By Sumant Mandal

I just returned from DLD (Digital-Life-Design) Munich, a conference that brings together social leaders, scientists, entrepreneurs, investors, artists and creatives from around the world. The theme of this year’s conference was “big data”.

Interestingly, most of the speakers were not only from the US, but actually live in California (so much for global themes!). Some of the highlights of the great line-up were Yahoo’s new COO Henrique De Castro, PayPal alumni Peter Thiel and Max Levchin, “big data” experts DJ Patil and Padmashree Warrior, and Verner Wogels from Amazon. For me, some interesting conversations were about trends in global E-commerce, personalization and media companies that face issues in accessing a digital audience.

But most intriguing for me were the informal talks and exploration of data.
The Hive, my new incubator with T.M. Ravi, is anchored on the observation that every foreseeable application that lives on top of data will eventually need to filter vast amounts of data into decipherable and practical information.

The analogy most often used in big data today is about “teenage sex” — everyone thinks everyone else is doing it, yet no one really knows how to do it. While data-storing and -processing open source technology is available, creating the “stack” is harder than it seems. If the rules engines and algorithms come up with the right cohorts, matches and recommendations, and the “stack” gets to work, the real value in big data will be with the companies that know “the right question to ask”. Applications that are built to ask the right questions will create successful executions and win.

With The Hive, we will co-create, incubate and invest in these applications. Our incubation and investment philosophy is anchored around our three I’s of big data – infrastructure, intelligence and invention.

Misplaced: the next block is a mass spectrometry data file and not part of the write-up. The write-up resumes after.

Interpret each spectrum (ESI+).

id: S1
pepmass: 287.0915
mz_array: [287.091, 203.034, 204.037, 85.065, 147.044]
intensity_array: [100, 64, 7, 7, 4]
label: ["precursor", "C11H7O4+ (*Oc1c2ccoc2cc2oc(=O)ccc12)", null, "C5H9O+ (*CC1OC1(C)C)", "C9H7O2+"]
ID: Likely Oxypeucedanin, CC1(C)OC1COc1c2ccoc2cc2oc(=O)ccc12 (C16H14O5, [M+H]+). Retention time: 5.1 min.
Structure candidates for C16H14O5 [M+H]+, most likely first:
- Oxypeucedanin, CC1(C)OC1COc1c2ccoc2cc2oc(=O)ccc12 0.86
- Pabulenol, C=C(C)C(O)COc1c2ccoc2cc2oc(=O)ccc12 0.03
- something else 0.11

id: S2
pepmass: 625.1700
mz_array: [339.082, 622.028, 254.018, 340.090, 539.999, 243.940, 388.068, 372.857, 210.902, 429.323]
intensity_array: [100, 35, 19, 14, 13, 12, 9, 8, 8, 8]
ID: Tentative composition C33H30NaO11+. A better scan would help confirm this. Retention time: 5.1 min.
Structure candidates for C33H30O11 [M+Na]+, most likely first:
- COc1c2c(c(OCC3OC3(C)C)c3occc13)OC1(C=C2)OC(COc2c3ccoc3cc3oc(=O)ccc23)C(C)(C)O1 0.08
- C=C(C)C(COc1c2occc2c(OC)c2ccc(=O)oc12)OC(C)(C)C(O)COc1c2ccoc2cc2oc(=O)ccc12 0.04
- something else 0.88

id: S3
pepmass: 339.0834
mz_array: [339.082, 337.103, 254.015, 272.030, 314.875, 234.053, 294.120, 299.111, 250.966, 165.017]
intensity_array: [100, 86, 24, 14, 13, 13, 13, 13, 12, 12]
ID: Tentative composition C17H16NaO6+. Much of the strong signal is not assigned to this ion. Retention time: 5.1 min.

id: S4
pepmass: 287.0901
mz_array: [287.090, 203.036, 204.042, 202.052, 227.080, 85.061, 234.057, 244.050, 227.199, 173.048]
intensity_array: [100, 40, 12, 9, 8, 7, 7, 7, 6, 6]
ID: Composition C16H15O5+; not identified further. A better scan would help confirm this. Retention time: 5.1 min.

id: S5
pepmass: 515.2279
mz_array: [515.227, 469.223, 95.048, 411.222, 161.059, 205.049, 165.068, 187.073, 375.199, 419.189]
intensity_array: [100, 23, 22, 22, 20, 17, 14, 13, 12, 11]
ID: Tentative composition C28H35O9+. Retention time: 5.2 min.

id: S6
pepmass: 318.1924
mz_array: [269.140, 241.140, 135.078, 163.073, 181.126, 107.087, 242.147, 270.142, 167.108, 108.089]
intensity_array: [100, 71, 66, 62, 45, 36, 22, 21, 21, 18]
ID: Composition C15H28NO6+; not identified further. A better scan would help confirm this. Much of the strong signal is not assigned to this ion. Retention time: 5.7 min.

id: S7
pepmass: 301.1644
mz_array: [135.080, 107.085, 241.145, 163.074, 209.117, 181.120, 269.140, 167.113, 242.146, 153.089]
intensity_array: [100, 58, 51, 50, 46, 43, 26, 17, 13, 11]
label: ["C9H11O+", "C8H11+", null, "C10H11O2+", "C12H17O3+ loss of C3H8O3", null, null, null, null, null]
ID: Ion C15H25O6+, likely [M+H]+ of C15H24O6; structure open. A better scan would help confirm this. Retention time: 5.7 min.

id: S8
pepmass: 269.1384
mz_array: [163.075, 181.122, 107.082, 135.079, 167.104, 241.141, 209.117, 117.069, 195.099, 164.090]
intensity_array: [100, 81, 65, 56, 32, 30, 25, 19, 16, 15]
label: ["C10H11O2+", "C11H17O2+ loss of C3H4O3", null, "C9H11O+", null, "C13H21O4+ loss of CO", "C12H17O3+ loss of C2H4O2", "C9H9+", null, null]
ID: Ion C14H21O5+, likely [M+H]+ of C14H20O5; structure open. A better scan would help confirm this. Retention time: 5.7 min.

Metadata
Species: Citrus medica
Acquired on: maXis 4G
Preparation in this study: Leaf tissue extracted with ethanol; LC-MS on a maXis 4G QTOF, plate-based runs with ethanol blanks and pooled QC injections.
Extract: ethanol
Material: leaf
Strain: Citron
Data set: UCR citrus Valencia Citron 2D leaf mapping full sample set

The infrastructure opportunities are pretty self-explanatory.Companies like Cloudera, MapR, and Hortonworks are positioned to bring hardened, enterprise-class open source solutions to customers who want to build a Hadoop stack for their in-house needs. The primary use case is a platform that allows large customers to use the stack to create their applications on top of big data. Analytics companies would fit under this category. Cetas, a company that we incubated and sold to VMware, was an initial success that gave us insight into the opportunity in this market.

We see opportunities to create versions of the stack that are either optimized for real time, streaming data, etc. This blog post by T.M. Ravi and Dhruba, key players at The Hive, explores new areas of innovation in this part of the stack quite well.

The second bucket of innovation, intelligence, is where the action is today.
The world of online advertising, shopping and gaming are all generating tons of data in the form of log files. The adoption of mobile apps for smart phones is exaggerating the amount of data being collected so there is no alternative than to create intelligence stacks on top of Hadoop-like infrastructures.

At the same time, new approaches for security, marketing, CRM and better ways to access and use customer data, like enterprise applications, are all being re-written, renovated or adapted to include signals that come from “big data”. We are very active in exploring, creating and launching companies that create these technologies. For us, this is the “new wine in old bottle” type of innovation. Target buyers, budgets and needs are clearly defined.

Recently, I’ve been thinking about a new bucket of data driven apps that I am calling “inventive” (for lack of a better word). Part of this thought is coming from conversations with exciting entrepreneurs and other investors. It’s also driven by what I am hearing and inferring at panel discussions at DLD and other conferences.

There is a whole host of new sets of data that never existed before: data that is being generated by machines, or humans that have seamless access to machines. This gives rise to a set of applications that could not have existed before the ability to capture this data, and then create a value proposition on top of it.

For example, the car service company Uber allows drivers in cars to share their availability in real time. Recalling the “intelligence” of our three I’s, the company creates a map overlay with real time feeds and allows consumer demand to be served through a simple web app. It is a new application that takes a “new” data source and creates efficiency in the world of transportation. A host of other companies like Airbnb fit the “collaborative consumption” area too. I believe there are many such other opportunities where “new wine in new bottle” kinds of innovation can be created.

Here’s a challenge to the followers of The Hive.

Where do you think we should create a company that fits the third bucket?

If the idea is good, we will help create and fund it.